Phytotaxa ◽  
2013 ◽  
Vol 105 (1) ◽  
pp. 11 ◽  

Deniquelata barringtoniae gen. et sp. nov. (Montagnulaceae) forms numerous ascomata on distinct zonate leaf spots of Barringtonia asiatica (Lecythidaceae). We isolated this taxon and sequenced the 18S and 28S nrDNA. The result of phylogenetic analysis based on 18S and 28S nrDNA sequence data indicate that the genus belongs in the family Montagnulaceae, Dothideomycetes, Ascomycota. The ascomata are immersed, dark brown to black, with bitunicate asci and brown, muriform ascospores. Deniquelata is distinguished from the other genera in Montagnulaceae based on its short, broad, furcate and pedicellate asci, verruculose ascospores with short narrow pseudoparaphyses with parasitic naturee and this is also supported by molecular data. A new genus and species is therefore introduced to accommodate this taxon. We used isolates of this species to show via pathogenicity testing that the taxon is able to cause leaf spots when leaves are pin pricked.

2009 ◽  
Vol 34 (1) ◽  
pp. 57-67 ◽  
Ivonne Sánchez del-Pino ◽  
Thomas Borsch ◽  
Timothy J. Motley

The Amaranthaceae-Chenopodiaceae alliance has been the focus of several phylogenetic studies, but major questions concerning the internal relationships of Amaranthaceae still remain unanswered. This study aims to test the monophyly of the subfamily Gomphrenoideae and to examine the generic relationships within this group. Parsimony and Bayesian analyses of trnL-F and rpl16 show that the subfamily Gomphrenoideae is monophyletic. The clade of Gomphrenoideae represents a large and diverse radiation of the Amaranthaceae in the New World. Unilocular anthers are a morphological synapomorphy for Gomphrenoideae that was derived from bilocular anthers. Three major clades are resolved: the Gomphrenoids, the Alternantheroids, and the Iresinoids, which are largely supported by pollen morphology. The Iresinoid clade is sister to Alternantheroids plus Gomphrenoids, rendering metareticulate pollen as the synapomorphy for the latter two clades. Tribes and subtribes delimited by androecium and inflorescence characters are poly- or paraphyletic. Several genera are monophyletic including the large genus Alternanthera, whereas Gomphrena is polyphyletic. Irenella and Woehleria are resolved within Iresine whereas Blutaparon and Lithophila fall within the polyphyletic Gomphrena. The trnL-F and rpl16 sequence data are the most variable chloroplast regions examined to date for the family and are highly effective in resolving relationships in Amaranthaceae.

2018 ◽  
Stephen Foley ◽  
Tim Lueddecke ◽  
Dong-Qiang Chen ◽  
Henrik Krehenwinkel ◽  
Sven Kuenzel ◽  

Mygalomorph spiders of the family Theraphosidae, known to the broader public as tarantulas, are among the most recognizable arachnids on earth due to their large size and widespread distribution. Their use of urticating setae is a notable adaptation that has evolved exclusively in certain New World theraphosids. Thus far, the evolutionary history of Theraphosidae remains poorly understood; theraphosid systematics still largely relies on morphological datasets, which suffer from high degrees of homoplasy, and traditional targeted sequencing of preselected genes failed to provide strong support for supra-generic clades (i.e. particularly those broader than subfamilies). In this study, we provide the first robust phylogenetic hypothesis of theraphosid evolution inferred from transcriptome data. A core ortholog approach was used to generate a phylogeny from 2460 orthologous genes across 25 theraphosid genera, representing all of the major theraphosid subfamilies, except Selenogyrinae. For the first time our phylogeny recovers a monophyletic group that comprises the vast majority of New World theraphosid subfamilies including Aviculariinae and Theraphosinae. Concurrently, we provide additional evidence for the integrity of questionable subfamilies, such as Poecilotheriinae and Psalmopoeinae, and support the non-monophyly of Ischnocolinae. The deeper relationships between almost all subfamilies are confidently inferred for the first time. We also used our phylogeny in tandem with published morphological data to perform ancestral state analyses on urticating setae. This revealed that the evolution of this important defensive trait might be explained by three equally parsimonious scenarios.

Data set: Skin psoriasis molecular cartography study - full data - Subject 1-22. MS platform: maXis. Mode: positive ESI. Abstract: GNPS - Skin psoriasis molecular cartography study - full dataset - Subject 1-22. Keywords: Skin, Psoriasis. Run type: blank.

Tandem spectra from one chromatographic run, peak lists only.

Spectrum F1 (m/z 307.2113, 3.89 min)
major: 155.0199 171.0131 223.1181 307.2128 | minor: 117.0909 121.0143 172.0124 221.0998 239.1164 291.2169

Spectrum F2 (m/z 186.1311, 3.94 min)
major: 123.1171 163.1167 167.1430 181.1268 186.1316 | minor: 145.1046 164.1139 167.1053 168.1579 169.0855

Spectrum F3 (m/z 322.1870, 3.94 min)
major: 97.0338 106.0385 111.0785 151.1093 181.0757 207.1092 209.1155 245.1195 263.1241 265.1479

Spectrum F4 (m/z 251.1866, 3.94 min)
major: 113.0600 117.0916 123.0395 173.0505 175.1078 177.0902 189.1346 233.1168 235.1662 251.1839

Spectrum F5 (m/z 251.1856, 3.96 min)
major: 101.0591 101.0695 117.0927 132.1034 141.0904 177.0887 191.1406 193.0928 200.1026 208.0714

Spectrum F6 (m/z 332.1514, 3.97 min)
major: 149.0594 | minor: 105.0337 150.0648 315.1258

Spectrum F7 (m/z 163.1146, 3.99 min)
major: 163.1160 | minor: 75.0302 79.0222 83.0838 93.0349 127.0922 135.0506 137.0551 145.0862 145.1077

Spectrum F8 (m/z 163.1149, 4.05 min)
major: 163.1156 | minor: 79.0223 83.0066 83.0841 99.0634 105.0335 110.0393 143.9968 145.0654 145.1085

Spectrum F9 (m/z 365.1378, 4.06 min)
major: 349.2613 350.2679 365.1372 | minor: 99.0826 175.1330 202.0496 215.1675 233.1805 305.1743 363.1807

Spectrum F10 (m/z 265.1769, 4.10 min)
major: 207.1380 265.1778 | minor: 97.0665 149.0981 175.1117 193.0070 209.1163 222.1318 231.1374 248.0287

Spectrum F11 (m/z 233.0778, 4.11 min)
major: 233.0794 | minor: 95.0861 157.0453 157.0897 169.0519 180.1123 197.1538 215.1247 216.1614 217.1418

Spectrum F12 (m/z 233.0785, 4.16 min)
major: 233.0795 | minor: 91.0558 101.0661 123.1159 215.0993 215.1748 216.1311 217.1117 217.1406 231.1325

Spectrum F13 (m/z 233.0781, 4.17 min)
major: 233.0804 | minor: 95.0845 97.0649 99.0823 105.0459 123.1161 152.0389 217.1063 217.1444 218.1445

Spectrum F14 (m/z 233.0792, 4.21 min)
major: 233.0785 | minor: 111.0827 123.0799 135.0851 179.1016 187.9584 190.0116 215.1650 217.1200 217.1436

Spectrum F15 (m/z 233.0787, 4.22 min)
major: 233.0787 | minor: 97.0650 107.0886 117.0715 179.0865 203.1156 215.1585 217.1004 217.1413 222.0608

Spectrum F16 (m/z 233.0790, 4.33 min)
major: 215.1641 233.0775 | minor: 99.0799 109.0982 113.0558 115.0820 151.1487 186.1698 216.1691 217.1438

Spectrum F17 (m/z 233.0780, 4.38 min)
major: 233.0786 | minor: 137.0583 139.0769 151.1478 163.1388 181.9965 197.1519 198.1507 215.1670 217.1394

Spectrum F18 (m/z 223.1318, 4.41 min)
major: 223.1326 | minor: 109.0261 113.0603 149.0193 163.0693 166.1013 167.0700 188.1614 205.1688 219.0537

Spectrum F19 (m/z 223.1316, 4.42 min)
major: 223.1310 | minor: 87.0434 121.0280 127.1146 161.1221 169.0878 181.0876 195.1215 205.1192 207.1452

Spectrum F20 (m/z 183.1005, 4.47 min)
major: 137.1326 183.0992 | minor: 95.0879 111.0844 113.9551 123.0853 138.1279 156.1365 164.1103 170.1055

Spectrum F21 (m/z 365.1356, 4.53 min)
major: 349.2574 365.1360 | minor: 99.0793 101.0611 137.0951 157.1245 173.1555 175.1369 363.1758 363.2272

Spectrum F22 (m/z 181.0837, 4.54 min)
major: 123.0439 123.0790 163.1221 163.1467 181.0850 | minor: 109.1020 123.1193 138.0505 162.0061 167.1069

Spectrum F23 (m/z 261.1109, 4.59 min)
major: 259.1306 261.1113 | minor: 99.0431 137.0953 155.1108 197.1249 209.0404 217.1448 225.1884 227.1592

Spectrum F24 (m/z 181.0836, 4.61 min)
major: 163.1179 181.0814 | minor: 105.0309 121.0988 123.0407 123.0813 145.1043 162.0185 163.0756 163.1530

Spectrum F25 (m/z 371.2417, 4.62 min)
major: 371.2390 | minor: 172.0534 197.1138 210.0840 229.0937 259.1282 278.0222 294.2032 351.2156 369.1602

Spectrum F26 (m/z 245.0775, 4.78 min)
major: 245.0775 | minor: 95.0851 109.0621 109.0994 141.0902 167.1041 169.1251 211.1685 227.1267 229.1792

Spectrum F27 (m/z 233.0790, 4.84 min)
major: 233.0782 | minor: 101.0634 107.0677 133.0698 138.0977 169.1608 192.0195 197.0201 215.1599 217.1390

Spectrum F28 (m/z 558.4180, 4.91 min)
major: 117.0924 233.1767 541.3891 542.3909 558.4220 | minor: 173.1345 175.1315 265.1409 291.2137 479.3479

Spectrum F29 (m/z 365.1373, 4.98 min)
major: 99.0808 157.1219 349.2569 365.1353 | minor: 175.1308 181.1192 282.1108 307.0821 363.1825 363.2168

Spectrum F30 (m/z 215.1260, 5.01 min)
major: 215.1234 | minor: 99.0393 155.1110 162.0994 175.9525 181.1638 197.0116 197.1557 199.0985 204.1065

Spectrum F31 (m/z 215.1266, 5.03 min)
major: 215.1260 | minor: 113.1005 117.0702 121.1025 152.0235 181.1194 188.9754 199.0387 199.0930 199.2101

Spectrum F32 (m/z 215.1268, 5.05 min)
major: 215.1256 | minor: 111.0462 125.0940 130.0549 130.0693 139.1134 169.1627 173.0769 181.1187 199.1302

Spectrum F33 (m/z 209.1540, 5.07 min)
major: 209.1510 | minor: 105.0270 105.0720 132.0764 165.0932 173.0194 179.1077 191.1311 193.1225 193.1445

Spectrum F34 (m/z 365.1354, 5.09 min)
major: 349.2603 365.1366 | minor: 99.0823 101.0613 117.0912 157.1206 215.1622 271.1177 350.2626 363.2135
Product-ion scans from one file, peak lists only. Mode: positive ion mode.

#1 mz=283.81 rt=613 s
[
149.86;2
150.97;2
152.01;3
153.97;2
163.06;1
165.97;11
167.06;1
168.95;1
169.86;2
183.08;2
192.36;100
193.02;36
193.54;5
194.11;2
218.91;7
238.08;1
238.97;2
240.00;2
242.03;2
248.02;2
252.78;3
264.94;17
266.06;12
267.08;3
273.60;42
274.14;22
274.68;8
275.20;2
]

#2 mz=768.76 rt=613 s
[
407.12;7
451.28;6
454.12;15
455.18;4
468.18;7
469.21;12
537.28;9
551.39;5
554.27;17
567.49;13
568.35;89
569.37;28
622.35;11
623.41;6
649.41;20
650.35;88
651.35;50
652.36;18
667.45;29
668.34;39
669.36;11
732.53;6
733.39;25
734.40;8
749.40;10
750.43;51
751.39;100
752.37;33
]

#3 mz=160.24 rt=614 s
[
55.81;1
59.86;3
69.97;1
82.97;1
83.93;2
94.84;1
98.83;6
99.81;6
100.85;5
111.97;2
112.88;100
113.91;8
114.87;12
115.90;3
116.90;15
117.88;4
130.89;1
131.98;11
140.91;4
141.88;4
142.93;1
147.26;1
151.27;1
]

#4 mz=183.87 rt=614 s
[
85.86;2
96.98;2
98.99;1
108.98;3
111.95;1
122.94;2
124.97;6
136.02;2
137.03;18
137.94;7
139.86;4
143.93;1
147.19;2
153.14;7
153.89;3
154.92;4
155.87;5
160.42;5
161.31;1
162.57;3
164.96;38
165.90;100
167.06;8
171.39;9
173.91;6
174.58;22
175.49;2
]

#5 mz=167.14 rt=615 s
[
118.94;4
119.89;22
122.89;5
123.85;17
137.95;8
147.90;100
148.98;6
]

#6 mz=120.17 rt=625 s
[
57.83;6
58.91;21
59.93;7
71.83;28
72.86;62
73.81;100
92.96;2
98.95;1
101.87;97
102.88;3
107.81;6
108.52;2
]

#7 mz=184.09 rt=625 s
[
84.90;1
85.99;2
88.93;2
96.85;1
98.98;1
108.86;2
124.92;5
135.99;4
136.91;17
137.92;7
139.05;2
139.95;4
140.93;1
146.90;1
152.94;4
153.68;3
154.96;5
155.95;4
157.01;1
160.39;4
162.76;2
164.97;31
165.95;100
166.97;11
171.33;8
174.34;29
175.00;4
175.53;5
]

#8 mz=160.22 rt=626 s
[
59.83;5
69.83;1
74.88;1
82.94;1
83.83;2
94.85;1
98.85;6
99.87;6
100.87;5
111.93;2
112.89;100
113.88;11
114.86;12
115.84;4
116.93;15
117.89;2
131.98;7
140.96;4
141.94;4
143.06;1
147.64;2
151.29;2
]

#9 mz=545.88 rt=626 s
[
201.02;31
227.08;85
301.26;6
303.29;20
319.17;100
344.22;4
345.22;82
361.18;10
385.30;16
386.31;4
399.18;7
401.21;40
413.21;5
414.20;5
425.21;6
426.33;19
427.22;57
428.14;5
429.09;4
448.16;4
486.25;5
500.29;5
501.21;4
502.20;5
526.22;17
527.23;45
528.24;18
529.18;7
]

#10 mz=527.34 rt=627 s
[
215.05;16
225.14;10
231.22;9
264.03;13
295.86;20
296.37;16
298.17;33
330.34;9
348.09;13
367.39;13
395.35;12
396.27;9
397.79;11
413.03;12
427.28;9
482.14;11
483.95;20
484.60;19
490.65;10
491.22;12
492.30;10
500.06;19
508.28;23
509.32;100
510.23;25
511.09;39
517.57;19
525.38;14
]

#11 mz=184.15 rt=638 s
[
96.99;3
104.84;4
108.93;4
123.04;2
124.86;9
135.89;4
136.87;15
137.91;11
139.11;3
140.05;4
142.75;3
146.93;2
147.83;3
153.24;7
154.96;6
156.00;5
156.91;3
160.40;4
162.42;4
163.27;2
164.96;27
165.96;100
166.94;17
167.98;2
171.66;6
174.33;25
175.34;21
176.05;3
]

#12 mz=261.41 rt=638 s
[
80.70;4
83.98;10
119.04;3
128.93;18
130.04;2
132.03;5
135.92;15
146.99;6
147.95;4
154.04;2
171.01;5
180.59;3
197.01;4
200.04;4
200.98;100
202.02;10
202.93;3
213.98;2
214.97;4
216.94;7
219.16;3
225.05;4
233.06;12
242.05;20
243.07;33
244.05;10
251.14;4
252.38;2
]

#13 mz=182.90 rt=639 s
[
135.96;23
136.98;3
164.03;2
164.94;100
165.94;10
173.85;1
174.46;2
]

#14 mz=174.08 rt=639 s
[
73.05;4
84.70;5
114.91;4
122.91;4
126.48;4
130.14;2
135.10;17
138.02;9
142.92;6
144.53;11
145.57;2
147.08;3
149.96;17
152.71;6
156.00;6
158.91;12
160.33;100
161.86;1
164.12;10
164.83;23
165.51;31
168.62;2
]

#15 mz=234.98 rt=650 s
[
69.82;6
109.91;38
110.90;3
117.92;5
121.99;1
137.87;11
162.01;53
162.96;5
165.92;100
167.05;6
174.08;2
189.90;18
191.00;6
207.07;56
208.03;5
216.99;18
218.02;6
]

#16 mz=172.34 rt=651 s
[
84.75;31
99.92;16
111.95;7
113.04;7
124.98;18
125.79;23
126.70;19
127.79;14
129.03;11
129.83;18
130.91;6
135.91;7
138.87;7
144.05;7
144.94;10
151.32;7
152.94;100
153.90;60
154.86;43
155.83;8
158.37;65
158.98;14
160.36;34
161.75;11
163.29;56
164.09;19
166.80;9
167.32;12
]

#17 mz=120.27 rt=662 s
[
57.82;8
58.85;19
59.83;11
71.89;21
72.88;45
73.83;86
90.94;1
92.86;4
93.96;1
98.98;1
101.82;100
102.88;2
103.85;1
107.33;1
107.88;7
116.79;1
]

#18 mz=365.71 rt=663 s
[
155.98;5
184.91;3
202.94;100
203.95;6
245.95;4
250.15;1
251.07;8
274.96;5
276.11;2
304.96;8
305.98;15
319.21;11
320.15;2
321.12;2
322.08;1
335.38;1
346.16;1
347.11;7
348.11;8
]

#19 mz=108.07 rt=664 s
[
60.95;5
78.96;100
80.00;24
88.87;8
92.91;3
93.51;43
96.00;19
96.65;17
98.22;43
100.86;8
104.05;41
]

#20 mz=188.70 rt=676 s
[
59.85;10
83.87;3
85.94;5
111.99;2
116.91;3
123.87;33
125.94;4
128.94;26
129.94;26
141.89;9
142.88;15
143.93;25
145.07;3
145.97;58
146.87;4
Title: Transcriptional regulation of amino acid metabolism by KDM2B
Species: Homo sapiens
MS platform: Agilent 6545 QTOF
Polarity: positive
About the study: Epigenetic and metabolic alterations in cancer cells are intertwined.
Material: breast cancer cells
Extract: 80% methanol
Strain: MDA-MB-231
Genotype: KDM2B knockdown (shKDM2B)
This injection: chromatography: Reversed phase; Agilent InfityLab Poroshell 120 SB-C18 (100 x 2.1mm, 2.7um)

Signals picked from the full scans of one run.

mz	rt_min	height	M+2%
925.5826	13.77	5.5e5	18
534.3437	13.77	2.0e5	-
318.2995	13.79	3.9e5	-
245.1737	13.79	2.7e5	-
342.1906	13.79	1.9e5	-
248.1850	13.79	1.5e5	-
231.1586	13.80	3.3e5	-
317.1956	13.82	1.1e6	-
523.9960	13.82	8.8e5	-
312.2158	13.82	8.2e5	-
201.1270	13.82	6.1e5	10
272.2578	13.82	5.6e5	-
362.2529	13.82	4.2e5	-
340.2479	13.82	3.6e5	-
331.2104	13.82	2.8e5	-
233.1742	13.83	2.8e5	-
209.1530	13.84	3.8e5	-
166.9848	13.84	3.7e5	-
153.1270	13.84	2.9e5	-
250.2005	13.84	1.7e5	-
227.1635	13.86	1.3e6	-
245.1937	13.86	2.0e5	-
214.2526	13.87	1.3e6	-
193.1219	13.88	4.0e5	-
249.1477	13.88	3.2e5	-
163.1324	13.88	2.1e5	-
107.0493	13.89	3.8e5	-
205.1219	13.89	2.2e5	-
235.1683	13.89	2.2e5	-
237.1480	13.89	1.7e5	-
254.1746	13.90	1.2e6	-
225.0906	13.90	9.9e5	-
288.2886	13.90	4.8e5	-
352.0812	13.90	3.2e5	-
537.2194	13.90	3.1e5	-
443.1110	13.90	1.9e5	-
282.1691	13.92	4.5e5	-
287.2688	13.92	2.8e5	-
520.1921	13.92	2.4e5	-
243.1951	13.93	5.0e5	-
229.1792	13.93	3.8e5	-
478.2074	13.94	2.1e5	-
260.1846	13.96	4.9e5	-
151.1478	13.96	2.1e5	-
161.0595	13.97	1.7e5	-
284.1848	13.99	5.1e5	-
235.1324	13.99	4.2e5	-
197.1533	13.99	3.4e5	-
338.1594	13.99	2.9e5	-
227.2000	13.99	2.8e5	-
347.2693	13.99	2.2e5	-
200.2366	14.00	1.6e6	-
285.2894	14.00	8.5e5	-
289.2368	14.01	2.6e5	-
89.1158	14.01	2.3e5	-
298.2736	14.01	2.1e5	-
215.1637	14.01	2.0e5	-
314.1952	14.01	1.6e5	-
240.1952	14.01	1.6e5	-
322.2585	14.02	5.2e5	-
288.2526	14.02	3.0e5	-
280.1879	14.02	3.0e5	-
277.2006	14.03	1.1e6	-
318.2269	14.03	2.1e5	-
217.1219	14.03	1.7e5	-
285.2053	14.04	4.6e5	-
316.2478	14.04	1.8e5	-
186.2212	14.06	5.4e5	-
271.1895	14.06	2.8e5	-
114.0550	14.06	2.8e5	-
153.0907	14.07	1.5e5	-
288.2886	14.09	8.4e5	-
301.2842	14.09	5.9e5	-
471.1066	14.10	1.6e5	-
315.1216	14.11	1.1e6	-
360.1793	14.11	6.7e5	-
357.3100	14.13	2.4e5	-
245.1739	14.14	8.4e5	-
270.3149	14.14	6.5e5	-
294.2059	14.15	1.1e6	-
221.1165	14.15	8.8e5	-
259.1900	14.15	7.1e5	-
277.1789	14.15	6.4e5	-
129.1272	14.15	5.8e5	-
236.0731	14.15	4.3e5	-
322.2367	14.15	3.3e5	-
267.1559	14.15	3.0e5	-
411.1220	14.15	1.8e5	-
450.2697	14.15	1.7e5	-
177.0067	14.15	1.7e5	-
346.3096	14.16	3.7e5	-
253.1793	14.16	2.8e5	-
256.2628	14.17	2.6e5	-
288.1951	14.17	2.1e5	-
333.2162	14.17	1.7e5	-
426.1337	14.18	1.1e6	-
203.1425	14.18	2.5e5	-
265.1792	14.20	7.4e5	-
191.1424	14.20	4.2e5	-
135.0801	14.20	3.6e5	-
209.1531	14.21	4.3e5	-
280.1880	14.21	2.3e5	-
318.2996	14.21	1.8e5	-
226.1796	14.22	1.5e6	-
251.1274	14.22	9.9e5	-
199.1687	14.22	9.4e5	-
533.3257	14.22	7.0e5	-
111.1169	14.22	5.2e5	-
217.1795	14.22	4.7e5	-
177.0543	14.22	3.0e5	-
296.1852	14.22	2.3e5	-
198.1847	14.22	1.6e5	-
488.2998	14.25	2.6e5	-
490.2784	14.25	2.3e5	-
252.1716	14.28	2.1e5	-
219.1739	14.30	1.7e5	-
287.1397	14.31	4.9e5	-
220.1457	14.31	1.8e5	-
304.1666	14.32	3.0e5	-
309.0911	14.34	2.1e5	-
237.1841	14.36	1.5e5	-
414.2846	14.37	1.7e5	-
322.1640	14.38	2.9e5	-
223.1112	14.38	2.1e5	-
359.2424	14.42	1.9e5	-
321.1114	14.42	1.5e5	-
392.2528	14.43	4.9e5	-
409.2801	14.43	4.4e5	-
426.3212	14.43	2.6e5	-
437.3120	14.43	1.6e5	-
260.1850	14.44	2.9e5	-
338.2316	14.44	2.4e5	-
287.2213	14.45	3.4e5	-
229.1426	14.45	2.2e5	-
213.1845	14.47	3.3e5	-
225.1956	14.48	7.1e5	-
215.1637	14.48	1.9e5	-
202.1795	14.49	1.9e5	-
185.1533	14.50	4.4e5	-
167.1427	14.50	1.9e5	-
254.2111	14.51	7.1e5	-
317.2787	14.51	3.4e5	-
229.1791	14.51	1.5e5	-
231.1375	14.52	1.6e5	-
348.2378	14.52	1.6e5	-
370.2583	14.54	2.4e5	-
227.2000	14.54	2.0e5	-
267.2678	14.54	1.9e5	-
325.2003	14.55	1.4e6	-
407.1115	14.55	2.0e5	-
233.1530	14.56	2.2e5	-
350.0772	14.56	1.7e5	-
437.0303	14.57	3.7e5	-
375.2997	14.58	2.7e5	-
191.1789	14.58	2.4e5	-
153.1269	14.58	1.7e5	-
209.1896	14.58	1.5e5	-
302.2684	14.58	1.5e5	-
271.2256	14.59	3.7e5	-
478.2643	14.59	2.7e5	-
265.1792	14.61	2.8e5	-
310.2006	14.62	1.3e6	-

2021 ◽  
Vol 46 (2) ◽  
pp. 389-402
Adam C. Schneider ◽  
Kate M. Sanders ◽  
Jacob H. Idec ◽  
Yun Jee Lee ◽  
Shawn C. Kenaley ◽  

Abstract— Dwarf mistletoes are a lineage of morphologically-reduced stem parasites inhabiting Pinaceae and Cupressaceae throughout the northern hemisphere and equatorial East Africa. Though diagnosable by a suite of morphological traits, phylogenetic knowledge of species relationships has been limited to studies employing either comprehensive taxonomic sampling of one or two genes, or more sequence data from a limited number of individuals. We used data from genome skimming to assemble 3kb of the nuclear ribosomal cistron and up to 45kb of the plastome to clarify the phylogenetic root of the genus, monophyly of species, and relationships among infraspecific taxa. Genomic differentiation among terminal taxa was variable; however, we found strong support for reciprocally monophyletic New World and Old World lineages, congruent nrDNA and plastome topologies at the species level and below, and monophyly of most taxonomic sections and species. Plastome gene content was stable across the genus with minimal pseudogenization or loss, as in other hemiparasites, with the notable exception of cemA. These findings form the basis of our re-evaluation of historical biogeographical hypotheses, species- and subspecies-level taxonomy, and plastome evolution in Arceuthobium. More broadly, this work provides a foundation for future clade-focused comparative and biosystematics studies of Arceuthobium.